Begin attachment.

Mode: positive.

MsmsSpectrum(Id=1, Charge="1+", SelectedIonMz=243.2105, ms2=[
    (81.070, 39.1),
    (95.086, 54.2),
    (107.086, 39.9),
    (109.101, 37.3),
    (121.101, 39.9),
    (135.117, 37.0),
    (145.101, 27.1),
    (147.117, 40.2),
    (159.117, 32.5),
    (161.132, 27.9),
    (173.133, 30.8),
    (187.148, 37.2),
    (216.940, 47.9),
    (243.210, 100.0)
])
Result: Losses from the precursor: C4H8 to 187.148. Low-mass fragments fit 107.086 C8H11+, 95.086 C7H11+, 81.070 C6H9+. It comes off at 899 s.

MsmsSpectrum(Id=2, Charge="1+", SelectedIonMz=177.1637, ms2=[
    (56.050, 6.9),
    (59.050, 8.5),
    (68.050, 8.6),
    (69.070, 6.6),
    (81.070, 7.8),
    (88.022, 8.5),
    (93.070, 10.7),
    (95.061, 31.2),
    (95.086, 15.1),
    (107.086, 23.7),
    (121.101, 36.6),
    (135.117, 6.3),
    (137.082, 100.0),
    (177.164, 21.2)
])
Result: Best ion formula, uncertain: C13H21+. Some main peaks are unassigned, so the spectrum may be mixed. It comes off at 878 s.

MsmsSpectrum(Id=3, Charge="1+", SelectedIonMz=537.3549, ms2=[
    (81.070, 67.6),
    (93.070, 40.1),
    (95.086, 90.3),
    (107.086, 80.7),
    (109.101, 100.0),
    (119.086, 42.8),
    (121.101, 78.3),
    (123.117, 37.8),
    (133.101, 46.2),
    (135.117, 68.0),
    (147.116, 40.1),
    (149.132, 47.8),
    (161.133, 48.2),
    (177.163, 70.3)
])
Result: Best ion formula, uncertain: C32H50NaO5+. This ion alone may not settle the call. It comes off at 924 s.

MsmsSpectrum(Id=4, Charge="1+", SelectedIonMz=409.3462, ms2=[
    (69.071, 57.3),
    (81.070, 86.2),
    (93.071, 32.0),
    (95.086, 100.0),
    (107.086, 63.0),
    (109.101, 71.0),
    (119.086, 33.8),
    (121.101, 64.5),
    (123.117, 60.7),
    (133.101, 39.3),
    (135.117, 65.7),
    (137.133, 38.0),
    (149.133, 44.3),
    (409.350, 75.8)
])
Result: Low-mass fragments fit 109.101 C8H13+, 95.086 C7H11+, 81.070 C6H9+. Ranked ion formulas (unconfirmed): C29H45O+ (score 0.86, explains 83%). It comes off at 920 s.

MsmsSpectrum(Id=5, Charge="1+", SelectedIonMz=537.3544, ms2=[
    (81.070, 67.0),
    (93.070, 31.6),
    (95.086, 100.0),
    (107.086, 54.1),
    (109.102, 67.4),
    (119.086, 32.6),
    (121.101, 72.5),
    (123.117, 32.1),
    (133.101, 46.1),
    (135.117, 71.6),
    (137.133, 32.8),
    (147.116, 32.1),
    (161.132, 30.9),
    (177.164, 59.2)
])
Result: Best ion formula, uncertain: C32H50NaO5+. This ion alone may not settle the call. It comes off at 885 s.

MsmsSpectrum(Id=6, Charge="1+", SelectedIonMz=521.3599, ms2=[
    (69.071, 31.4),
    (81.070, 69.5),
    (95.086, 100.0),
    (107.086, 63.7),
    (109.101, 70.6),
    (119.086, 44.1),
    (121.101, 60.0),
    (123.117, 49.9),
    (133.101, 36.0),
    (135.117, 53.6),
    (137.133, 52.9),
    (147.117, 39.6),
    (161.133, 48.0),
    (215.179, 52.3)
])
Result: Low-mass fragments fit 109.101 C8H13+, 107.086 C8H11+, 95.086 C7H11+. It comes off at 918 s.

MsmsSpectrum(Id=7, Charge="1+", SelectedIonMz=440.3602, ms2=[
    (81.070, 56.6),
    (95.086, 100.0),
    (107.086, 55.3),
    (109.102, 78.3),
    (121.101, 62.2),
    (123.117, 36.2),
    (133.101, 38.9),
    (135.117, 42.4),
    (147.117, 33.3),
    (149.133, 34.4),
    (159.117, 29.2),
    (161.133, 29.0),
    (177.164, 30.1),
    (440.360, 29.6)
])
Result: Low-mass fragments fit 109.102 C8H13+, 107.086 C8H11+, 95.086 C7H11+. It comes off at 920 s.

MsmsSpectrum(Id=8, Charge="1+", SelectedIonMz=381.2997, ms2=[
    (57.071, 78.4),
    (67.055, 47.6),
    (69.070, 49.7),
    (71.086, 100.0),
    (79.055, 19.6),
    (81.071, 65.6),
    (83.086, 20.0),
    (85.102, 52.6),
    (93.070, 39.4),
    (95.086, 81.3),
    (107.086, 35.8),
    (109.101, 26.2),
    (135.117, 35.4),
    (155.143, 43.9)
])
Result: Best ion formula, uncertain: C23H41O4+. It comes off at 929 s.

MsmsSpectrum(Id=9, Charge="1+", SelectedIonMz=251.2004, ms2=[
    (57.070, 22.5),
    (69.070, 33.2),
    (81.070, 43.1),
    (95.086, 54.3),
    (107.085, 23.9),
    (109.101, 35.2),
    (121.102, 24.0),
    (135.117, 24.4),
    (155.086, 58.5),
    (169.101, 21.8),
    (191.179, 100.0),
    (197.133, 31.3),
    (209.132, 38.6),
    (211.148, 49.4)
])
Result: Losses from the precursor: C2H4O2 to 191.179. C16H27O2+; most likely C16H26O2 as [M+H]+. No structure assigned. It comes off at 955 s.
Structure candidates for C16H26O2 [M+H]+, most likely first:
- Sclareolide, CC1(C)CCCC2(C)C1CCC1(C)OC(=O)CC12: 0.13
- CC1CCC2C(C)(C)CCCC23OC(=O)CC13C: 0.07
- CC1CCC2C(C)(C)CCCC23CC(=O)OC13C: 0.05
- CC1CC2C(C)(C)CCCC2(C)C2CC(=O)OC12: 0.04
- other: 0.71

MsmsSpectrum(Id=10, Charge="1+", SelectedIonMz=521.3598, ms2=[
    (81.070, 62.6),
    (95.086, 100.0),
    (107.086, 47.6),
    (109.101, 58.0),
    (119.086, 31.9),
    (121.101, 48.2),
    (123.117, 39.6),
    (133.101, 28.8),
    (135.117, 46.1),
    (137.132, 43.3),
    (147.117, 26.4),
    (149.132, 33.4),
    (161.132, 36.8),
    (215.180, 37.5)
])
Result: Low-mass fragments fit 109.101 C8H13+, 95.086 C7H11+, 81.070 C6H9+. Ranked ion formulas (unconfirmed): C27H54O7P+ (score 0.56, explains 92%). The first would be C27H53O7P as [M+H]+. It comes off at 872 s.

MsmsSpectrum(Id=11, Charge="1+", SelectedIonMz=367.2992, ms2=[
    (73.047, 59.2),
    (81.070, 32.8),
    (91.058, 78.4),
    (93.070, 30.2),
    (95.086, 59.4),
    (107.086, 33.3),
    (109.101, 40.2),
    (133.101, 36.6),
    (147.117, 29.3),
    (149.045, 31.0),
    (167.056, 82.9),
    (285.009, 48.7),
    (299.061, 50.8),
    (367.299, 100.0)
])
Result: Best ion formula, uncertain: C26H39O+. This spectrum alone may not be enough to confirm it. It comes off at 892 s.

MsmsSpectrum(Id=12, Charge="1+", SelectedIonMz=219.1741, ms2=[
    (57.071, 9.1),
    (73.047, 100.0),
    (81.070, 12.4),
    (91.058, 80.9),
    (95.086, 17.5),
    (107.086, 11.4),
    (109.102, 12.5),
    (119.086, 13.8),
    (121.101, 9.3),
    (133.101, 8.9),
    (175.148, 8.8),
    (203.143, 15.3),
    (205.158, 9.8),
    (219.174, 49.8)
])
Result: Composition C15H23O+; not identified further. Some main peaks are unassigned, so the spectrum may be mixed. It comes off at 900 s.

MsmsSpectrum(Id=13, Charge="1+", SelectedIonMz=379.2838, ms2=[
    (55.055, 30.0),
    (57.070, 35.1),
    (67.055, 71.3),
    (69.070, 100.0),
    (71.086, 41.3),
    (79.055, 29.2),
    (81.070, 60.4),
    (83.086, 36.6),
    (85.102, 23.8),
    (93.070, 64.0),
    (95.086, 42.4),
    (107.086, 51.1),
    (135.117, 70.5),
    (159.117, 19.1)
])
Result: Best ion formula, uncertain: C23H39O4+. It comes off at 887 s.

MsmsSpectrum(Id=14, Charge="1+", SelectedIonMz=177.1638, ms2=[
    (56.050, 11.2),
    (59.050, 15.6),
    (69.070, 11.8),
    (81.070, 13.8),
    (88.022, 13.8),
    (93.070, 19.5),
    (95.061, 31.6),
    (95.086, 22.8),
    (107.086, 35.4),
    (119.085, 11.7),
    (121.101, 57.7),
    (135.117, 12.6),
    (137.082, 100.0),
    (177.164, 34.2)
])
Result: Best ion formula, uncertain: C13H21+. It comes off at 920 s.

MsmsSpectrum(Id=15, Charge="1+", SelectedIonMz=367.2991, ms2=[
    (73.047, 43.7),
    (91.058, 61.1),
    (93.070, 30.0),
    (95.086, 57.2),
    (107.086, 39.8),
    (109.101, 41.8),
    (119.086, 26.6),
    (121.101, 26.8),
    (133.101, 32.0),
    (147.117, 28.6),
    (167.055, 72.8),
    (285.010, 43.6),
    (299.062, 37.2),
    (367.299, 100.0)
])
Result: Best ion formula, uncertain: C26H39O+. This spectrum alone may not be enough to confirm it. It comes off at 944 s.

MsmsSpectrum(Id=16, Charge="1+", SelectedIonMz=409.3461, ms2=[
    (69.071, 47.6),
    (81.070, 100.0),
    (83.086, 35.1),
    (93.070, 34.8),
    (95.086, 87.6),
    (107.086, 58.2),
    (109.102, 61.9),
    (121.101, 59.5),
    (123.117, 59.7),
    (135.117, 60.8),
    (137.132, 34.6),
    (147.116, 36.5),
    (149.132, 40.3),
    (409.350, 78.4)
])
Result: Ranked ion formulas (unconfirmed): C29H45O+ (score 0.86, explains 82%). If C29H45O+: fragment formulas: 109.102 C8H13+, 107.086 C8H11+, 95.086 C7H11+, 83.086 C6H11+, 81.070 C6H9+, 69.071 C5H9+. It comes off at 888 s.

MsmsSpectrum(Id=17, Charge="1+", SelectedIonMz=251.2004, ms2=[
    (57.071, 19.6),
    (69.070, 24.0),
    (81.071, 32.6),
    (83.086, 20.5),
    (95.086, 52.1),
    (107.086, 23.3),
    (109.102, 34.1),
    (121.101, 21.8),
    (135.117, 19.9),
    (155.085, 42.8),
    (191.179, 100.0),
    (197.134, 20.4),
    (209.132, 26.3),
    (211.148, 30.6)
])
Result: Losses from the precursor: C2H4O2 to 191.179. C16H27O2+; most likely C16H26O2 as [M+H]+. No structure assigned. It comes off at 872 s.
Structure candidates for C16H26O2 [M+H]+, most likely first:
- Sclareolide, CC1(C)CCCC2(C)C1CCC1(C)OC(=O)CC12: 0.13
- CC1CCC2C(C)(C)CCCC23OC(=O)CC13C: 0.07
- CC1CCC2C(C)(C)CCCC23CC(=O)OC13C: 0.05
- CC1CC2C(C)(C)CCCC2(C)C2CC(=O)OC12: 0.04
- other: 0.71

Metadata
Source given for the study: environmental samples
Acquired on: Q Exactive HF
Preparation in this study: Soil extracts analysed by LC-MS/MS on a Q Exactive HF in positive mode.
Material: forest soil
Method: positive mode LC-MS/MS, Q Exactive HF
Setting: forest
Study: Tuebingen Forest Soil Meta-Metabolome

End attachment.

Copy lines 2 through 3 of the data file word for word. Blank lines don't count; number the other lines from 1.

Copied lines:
MsmsSpectrum(Id=1, Charge="1+", SelectedIonMz=243.2105, ms2=[
    (81.070, 39.1),